California

  • May 23, 2024

    Wiz Khalifa Settles Suit Over Cannabis Venture

    Rapper Wiz Khalifa has settled a lawsuit filed by the co-owner of his cannabis enterprise who claimed he was cut out of a $20 million deal to license the artist's name and likeness to promote cannabis products.

  • May 23, 2024

    Skadden-Led Hg Buys Risk Platform Co. AuditBoard For $3B

    Cooley LLP-advised AuditBoard Inc. on Thursday announced that it has agreed to be bought by European software and services business investor Hg Capital, guided by Skadden Arps Slate Meagher & Flom LLP, in a deal valued at over $3 billion.

  • May 23, 2024

    22 States Seek To Defend EPA Heavy-Duty Truck GHG Rule

    A coalition of 22 Democrat-led states and four cities moved to intervene on Thursday in defense of the U.S. Environmental Protection Agency's final rule establishing greenhouse gas emission standards for heavy-duty vehicles, arguing that vacating the rule would lead to direct injuries to state lands and resources.

  • May 23, 2024

    Apple Investor Again Seeks Green Light For $490M Settlement

    An Apple Inc. investor has asked a California federal judge to revisit a $490 million settlement deal that would end claims the tech giant misled investors about iPhone sales in China, telling the court that it had addressed the judge's critique that parts of the relevant filings were "convoluted."

  • May 23, 2024

    LA Jury Awards $58M To Train Yard Worker Injured In Slip

    A train yard worker was awarded over $58 million this week by a Los Angeles jury due to an injury that he says occurred when he slipped on top of a wet train car, which resulted in a fractured foot and a diagnosis of complex regional pain syndrome. 

  • May 23, 2024

    Pipe Supplier Can't Nix $2.6M 'Take Home' Asbestos Verdict

    A California appeals panel won't upend a $2.6 million verdict against J-M Manufacturing Co. Inc. in a case alleging a man contracted mesothelioma because of his brother's work, rejecting the company's argument that the court should apply a duty standard for negligence claims to the man's strict liability claim.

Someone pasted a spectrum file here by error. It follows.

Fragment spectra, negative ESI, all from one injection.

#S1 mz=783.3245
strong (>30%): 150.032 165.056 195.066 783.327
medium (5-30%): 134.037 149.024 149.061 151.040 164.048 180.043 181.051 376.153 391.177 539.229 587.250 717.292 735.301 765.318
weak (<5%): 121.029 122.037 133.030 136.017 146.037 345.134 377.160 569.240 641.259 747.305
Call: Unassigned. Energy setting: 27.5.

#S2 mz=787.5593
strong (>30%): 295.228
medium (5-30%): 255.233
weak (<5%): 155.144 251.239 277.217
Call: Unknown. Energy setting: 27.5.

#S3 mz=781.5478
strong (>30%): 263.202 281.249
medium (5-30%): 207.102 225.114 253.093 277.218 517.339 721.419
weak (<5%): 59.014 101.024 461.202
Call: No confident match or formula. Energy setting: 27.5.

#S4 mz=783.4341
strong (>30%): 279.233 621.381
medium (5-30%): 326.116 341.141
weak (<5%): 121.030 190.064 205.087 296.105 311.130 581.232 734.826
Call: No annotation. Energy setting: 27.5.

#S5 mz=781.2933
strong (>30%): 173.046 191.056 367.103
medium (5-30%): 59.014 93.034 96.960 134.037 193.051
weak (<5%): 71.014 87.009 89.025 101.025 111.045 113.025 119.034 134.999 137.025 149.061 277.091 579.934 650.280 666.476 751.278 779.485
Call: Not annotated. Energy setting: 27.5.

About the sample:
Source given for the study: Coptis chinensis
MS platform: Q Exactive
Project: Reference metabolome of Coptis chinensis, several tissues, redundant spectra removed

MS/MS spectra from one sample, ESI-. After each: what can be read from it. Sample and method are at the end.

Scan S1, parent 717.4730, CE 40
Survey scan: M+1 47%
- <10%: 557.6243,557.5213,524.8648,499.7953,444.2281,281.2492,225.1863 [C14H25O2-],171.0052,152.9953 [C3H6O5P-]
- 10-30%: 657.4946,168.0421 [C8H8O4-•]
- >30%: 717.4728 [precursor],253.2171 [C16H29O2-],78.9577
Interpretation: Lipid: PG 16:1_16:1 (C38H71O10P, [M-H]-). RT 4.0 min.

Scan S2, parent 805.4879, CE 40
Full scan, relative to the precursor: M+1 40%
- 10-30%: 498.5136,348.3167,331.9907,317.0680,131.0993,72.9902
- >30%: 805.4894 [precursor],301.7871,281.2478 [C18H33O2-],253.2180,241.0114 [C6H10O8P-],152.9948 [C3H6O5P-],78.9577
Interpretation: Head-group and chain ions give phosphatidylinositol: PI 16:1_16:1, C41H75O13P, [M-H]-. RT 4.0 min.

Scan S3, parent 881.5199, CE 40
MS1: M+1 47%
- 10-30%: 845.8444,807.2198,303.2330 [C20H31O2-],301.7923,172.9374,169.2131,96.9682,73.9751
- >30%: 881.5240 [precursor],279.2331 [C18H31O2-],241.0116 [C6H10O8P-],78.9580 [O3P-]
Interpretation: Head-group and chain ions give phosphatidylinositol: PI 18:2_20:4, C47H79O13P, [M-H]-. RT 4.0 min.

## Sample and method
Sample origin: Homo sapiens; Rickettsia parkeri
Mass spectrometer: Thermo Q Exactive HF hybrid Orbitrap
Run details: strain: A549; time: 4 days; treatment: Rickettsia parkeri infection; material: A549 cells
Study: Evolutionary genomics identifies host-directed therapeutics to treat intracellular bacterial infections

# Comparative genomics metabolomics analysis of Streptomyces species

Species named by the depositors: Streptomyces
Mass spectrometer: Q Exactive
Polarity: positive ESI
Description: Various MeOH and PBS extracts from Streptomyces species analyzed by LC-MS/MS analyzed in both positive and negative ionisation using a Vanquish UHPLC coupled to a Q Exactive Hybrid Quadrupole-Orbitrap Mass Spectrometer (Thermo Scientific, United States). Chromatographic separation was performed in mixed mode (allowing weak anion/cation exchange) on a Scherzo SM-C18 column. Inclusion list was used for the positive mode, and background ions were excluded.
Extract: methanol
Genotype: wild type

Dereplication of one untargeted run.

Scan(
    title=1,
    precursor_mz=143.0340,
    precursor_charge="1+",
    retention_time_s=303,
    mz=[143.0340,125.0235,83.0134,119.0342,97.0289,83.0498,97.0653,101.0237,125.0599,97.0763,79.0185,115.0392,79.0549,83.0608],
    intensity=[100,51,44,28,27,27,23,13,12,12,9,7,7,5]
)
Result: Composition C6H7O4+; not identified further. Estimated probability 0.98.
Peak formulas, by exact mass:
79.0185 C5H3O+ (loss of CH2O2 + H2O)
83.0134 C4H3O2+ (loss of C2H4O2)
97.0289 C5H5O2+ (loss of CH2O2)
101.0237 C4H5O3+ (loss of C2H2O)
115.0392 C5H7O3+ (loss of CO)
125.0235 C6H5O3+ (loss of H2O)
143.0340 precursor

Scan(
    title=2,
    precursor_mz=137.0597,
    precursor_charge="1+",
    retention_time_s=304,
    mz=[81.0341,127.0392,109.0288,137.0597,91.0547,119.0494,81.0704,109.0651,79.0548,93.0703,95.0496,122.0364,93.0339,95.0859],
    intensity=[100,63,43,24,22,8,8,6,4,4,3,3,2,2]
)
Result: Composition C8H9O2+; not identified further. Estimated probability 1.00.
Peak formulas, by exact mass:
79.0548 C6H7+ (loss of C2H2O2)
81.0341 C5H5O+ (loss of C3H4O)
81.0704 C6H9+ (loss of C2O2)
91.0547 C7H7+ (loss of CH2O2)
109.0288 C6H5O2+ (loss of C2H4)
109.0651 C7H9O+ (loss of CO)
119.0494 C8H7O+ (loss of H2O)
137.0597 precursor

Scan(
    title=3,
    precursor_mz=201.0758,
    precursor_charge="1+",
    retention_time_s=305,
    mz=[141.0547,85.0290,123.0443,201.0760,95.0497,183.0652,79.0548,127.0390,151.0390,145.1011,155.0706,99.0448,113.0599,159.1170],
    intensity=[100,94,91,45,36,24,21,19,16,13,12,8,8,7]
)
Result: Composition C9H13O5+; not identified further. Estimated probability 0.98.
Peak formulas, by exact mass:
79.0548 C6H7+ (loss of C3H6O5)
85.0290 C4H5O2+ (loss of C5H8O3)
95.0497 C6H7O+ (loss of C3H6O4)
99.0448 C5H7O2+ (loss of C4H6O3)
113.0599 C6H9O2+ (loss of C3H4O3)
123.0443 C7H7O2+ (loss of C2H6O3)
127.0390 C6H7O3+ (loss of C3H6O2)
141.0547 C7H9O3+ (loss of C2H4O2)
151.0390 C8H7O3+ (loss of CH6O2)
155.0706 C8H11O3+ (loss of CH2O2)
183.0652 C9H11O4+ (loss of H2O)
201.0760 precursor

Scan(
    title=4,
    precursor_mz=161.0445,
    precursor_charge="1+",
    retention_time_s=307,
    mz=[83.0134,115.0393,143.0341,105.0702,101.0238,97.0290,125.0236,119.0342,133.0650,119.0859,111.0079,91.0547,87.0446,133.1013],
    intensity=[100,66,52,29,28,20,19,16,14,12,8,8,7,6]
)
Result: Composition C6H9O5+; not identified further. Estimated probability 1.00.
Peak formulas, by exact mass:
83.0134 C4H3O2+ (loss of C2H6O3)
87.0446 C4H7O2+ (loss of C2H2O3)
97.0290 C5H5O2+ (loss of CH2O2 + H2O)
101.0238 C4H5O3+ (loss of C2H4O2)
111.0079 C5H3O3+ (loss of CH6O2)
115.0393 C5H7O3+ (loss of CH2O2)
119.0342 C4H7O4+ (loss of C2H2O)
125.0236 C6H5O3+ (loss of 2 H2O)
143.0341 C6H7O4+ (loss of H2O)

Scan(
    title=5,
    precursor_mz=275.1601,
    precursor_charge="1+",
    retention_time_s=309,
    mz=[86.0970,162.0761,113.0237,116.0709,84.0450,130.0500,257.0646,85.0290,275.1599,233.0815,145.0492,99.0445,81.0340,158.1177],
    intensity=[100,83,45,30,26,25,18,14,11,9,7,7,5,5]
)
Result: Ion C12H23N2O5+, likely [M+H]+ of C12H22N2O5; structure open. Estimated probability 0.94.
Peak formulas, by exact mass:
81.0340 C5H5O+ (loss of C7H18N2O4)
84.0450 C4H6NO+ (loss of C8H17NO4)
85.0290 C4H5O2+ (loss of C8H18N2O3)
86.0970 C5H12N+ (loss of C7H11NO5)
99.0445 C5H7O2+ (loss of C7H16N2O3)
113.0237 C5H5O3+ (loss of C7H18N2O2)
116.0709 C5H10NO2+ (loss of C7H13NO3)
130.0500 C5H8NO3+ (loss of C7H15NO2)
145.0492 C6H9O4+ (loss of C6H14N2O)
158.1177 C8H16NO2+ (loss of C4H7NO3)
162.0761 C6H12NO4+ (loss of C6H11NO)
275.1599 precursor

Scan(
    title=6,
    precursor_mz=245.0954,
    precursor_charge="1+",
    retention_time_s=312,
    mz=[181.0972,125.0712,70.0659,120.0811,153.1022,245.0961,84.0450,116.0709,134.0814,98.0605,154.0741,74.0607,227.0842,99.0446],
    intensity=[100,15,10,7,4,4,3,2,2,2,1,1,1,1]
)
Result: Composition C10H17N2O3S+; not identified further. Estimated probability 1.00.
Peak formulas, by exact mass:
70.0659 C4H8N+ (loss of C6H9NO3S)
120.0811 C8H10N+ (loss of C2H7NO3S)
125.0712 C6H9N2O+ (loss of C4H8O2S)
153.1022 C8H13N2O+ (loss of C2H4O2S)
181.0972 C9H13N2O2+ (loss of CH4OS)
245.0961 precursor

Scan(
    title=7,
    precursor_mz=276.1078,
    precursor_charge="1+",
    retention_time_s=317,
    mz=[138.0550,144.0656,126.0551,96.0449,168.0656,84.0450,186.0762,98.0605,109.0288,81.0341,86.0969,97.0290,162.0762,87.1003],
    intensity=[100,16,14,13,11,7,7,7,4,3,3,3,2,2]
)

• May 23, 2024

    Amazon Workers' $5.5M COVID Screening Deal Gets Initial OK

    A California federal magistrate judge on Wednesday gave her preliminary blessing to a $5.5 million settlement Amazon agreed to pay to a class of 250,000 employees who accused the digital retail behemoth of failing to pay for time spent undergoing mandatory COVID-19 screenings before their shifts.

  • May 23, 2024

    NCAA Can't Move Colo. Athlete Pay Case

    A Colorado federal judge on Thursday rejected a bid by the National Collegiate Athletic Association and collegiate athletic conferences to move athletes' compensation allegations to California, where two similar cases are being heard, highlighting the choice by named plaintiffs to have their claims heard in Colorado.

  • May 23, 2024

    UBH Urges 9th Circ. To Take Up Petition In Health Claim Fight

    United Behavioral Health implored the Ninth Circuit to grant the insurance company's petition for appellate court intervention in a consolidated action alleging mismanagement of mental health and substance use disorder treatment claims, arguing a California federal court clearly erred by allowing further pleadings on a denial of benefits claim.

  • May 23, 2024

    Merck To Pay $600M For KKR-Backed Life Sciences Biz

    Menlo Park, California-based Gamma Biosciences said Thursday it has agreed to sell its operating company Mirus Bio for $600 million in cash to Merck KGaA, inking the deal under the guidance of Sidley Austin LLP. 

  • May 23, 2024

    Deals Rumor Mill: NY Yankees, Abu Dhabi Bank, Int'l Paper